Whiskey, Wellness, and Wisdom

with Matthew Bachman

Backpacking is a relatively new hobby of mine. It started out as a way to unplug from the distractions of the world and get some writing done. What I found instead was a vast world of beauty and splendor that had me yearning for more. It was a spiritual and meditative experience that I believe everyone could benefit from.

The Ancient Desert Christians

The ancient Desert Christians credited the wilderness with offering them spiritual revelations. The early Desert Christians benefited greatly from this wilderness, and it continues to provide them with spiritual practices. In the book of Matthew, Jesus is described as going into the wilderness for 40 days and 40 nights:

“Then was Jesus led up of the Spirit into the wilderness to be tempted of the devil. And when he had fasted forty days and forty nights, he was afterward hungry.”

Matthew (4:1)

Now, for those of you familiar with the story, may be note that he spent Judaean Desert and when most people think of the word wilderness, thick woods and lions and tigers and bears oh may be the first thing that comes to mind. In fact, by definition, a wilderness is: “an uncultivated, uninhabited, and inhospitable region.”


As a backpacker, you can cultivate essential spiritual skills such as focusing your attention, being in the moment, and cultivating silence. The reason Jesus chose the wilderness to be tempted by Satan was not a random throw of the dice, it was because he knew that’s where the presence of his father was strongest.

Meditating in Nature

Photo by Savanna Goldring from Pexels

Meditation in nature aims to cultivate the ability to focus on the here and now, rather than on the past or future. Practice bringing your attention back to the physical world and the sensations of your breathing as you explore nature. Additionally, you have the option of focusing on other senses, such as sound and temperature. While backpacking, it is important to cultivate a state of open attention. This is a great way to improve one’s overall well-being.

By adding meditation to your backpacking routine, you can find a sense of peace and tranquility in the wilderness. If you’re looking to get started with meditation, here are a few tips:

  • Find a comfortable spot: You don’t need to be in a lotus position to meditate, just find a spot that is comfortable for you.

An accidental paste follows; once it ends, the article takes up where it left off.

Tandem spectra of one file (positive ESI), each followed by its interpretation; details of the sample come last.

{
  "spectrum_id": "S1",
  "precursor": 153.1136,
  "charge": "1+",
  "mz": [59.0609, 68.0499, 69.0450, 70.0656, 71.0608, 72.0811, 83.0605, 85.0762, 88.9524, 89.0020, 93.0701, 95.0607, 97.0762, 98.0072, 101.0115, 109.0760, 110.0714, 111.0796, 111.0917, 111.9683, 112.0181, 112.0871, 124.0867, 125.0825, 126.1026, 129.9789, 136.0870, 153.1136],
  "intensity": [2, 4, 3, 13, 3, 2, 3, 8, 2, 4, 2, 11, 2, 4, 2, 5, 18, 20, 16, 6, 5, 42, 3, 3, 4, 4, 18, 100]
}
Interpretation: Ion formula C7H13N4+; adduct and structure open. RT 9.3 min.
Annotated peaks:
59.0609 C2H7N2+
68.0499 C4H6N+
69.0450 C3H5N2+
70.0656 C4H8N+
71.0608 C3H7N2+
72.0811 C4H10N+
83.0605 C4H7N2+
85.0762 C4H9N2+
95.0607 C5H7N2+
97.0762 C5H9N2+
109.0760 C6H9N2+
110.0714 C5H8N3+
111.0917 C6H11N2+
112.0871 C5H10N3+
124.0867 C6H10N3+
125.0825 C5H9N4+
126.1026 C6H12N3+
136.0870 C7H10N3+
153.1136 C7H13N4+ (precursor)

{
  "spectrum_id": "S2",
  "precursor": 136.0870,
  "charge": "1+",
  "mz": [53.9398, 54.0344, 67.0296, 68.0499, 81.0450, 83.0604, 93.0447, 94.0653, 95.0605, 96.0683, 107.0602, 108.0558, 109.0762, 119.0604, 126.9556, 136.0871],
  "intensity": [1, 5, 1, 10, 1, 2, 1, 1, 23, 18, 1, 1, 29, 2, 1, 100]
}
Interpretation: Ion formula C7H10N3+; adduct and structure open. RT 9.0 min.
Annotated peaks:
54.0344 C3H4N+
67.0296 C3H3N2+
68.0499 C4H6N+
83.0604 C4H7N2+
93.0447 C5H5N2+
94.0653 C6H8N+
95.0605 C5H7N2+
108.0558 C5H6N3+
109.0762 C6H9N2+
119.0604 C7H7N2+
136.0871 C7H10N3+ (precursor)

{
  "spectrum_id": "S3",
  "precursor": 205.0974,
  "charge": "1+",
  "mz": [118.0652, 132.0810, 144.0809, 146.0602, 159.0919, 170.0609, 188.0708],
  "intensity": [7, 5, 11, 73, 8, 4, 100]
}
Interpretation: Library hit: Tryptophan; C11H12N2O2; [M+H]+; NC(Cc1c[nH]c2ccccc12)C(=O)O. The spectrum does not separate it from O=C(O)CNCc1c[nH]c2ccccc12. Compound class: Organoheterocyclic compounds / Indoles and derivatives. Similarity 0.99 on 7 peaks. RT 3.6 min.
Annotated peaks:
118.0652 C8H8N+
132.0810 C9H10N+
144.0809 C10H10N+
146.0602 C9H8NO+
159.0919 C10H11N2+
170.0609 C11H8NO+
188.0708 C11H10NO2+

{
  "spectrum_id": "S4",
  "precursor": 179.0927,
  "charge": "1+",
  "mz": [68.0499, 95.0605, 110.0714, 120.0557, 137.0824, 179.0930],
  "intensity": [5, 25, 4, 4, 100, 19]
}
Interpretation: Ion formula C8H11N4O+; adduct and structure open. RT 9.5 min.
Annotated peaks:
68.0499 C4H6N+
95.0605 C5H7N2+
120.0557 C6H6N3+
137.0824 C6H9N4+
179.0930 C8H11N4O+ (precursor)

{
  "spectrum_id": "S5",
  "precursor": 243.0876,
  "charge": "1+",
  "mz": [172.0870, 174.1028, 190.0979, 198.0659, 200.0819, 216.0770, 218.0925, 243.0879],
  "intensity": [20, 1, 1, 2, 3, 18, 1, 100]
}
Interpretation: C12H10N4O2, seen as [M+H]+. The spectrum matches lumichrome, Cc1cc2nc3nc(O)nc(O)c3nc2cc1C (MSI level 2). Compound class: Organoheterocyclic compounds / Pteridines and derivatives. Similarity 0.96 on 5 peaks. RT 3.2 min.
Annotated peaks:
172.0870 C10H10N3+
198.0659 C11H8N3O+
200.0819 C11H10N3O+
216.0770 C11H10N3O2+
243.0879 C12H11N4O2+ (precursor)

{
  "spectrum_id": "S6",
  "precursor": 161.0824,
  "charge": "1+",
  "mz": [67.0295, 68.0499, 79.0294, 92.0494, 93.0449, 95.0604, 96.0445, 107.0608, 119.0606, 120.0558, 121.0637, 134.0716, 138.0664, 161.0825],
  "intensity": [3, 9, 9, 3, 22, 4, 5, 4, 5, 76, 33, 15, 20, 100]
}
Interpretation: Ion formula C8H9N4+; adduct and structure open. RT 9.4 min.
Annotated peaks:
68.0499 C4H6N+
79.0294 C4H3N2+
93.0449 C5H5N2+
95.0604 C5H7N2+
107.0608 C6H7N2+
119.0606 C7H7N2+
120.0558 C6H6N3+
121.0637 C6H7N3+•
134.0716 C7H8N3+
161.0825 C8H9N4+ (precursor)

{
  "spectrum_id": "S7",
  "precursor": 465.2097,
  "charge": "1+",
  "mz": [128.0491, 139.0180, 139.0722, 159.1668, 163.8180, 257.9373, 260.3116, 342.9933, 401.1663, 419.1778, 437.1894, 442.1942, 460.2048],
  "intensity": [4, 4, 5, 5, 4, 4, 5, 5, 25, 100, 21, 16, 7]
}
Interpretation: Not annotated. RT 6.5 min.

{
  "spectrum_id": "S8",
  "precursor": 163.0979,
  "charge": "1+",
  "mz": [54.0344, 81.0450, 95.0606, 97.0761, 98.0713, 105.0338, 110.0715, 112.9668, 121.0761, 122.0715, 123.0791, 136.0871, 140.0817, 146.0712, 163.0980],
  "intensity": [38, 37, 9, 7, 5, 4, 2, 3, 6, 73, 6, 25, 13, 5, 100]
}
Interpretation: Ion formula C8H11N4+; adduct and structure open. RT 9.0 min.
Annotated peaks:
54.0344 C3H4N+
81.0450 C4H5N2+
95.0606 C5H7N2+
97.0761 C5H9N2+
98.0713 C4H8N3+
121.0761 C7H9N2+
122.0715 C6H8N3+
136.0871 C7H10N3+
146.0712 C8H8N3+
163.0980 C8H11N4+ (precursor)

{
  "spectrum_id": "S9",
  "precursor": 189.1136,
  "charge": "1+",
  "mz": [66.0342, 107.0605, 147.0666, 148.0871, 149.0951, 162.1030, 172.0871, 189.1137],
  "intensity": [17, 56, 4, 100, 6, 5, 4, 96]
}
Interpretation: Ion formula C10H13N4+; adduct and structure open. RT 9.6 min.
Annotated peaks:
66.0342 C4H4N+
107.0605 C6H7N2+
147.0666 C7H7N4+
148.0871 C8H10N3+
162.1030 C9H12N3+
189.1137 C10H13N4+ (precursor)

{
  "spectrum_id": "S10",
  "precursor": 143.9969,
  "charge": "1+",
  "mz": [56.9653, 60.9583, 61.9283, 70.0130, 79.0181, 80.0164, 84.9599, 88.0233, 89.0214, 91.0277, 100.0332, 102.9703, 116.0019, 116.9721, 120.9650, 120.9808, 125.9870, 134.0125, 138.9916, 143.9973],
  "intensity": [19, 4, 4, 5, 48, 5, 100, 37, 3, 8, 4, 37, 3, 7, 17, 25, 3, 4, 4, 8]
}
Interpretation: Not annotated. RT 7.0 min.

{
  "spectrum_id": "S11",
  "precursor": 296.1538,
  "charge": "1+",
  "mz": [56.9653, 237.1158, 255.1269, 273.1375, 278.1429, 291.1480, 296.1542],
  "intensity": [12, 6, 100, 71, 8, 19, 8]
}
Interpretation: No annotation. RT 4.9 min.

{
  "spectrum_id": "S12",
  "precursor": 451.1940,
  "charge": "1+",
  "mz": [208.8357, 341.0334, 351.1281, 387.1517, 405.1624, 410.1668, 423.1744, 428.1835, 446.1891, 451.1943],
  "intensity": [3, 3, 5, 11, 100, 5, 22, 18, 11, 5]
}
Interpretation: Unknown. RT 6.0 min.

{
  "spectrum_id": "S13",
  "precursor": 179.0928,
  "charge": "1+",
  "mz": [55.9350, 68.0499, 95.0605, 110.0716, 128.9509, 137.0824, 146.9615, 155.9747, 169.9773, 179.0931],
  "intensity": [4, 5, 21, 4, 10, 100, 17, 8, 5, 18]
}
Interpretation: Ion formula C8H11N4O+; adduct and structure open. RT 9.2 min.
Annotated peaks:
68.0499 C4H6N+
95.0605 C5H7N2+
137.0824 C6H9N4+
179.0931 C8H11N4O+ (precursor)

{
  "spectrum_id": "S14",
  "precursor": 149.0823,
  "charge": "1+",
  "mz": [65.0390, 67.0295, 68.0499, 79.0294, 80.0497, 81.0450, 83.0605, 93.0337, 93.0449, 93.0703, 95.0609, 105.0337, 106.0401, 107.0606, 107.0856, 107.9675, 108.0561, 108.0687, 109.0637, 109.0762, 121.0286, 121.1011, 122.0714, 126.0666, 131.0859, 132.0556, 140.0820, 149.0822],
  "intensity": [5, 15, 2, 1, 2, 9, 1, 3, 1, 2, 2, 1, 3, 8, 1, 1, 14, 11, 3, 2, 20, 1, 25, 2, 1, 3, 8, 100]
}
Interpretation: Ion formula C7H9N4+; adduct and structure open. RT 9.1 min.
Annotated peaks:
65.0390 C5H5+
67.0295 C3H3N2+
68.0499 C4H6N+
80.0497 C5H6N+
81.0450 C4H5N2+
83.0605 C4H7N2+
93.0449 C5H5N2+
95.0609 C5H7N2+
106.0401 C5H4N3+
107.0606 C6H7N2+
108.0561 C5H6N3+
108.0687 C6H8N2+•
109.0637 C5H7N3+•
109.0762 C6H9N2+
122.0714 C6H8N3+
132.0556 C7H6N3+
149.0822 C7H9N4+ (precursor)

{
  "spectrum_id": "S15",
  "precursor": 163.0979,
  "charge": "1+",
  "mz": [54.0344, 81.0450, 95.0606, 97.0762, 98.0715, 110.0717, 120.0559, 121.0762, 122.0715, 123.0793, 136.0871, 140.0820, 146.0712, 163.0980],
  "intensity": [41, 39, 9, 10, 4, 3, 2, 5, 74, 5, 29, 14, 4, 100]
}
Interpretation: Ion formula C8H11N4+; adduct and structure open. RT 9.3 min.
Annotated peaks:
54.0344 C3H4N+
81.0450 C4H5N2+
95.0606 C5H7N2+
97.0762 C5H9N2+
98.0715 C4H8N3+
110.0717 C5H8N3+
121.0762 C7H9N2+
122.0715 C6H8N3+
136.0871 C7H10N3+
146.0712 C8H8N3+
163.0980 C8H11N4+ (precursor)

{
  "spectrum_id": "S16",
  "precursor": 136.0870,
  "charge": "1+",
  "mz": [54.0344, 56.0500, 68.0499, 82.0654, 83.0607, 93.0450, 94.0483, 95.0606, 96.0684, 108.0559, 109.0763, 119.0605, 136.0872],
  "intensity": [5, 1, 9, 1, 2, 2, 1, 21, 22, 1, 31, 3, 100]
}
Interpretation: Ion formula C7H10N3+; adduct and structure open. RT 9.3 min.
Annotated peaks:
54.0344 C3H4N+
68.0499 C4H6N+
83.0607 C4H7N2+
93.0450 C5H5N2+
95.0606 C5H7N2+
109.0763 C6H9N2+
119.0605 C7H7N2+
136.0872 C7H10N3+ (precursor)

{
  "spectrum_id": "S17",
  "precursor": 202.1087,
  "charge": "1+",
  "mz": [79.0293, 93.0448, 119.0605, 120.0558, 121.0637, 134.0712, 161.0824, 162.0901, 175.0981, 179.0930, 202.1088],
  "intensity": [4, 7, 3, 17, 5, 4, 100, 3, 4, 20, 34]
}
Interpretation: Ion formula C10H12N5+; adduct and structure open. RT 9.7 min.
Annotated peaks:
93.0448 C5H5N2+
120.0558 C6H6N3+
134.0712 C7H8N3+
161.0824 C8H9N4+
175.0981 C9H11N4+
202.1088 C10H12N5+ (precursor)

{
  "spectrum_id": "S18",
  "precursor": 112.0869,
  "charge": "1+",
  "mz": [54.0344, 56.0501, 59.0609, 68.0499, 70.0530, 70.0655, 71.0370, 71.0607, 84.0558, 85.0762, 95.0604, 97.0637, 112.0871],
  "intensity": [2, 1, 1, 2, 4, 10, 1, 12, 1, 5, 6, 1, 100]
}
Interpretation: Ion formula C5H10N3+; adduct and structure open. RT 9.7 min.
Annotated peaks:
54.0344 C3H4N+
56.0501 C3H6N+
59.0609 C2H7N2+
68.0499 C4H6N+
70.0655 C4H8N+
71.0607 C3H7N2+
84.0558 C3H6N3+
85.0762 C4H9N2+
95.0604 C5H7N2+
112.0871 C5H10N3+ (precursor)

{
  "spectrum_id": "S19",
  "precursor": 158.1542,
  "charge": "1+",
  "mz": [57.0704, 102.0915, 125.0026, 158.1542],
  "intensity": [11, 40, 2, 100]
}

• Set a timer: Meditation doesn’t have to be long, even five minutes can be beneficial. Set a timer so you don’t have to worry about the time.
  • Focus on your breath: Once you’re settled in, focus on your breath. inhale and exhale deeply and slowly.
  • Let your thoughts come and go: Don’t get attached to any one thought, let them come and go as they please.

Journaling

Photo by Negative Space from Pexels

It’s common for travelers to write about their adventures. As a means of processing your spiritual journey, journaling is excellent. It is possible to use journaling as a creative outlet and as a form of therapy. Journaling is a great way to keep track of your experiences while on the road. So that you can make sense of everything that has happened while you were away. It’s also a blast!
You don’t have to adhere to a particular religion to journal!

Even though journaling isn’t for everyone, it can be a powerful tool for dealing with emotions and generating new creative ideas. Those who are ill or recovering from an injury will find it especially helpful. It can also assist you in organizing your thoughts and overcoming troubling feelings. You’ll reap both the spiritual and physical benefits of journaling if you combine it with time spent outside.

Conclusion

There are numerous benefits to backpacking – too many to fit into a single blog article. If you’re looking to find your inner peace or find a stronger connection to God, I highly recommend it. You’ll be amazed at the stuff we have hiding in our minds, silenced by the hustle and bustle of our everyday lives.

I thought that I had grieved the passing of my father, but it was out there alone under stars by the campfire that realized how much I still missed him. I found myself doubting if I would ever see him again. I acknowledged my doubts and meditated on them. I put out my campfire and climbed into my hammock and listened to the sounds of the forest. As I felt myself slowly drift off to sleep, I realized that I may have been miles away from civilization, but I wasn’t alone.

5 thoughts on “Spiritual Sunday
Backpacking as a Spiritual Practice

  1. Scott says:

    My son and I took up backpacking to extend our outdoor skill set (he’s a boy scout). We’d been camping and hiking for years, but combining the two made for not only a compounding effect on our skills and a closer father-son bond, but, interestingly, a leap in my own spiritual growth and faith. We’re starting up a hiking group at our Lutheran church to share our experience with others.

    1. That is great to hear, Scott! I honestly never thought I’d take to backpacking as I have and I’m so glad to hear that other people, such as yourself, have had similar experiences. I wish you the best of luck with your venture and hope you can continue spread the Lord’s message through this wonderful outdoor hobby!

      1. Scott says:

        Thanks! I was a bit unsure of backpacking myself, as I had had a somewhat disastrous trip when I was a young teen (a church camp trip that sounded like a great idea at the time, but I was woefully underprepared). This time I put some more thought into it, started a lot more modestly, and we were rather successful! Good luck with your backpacking and writing.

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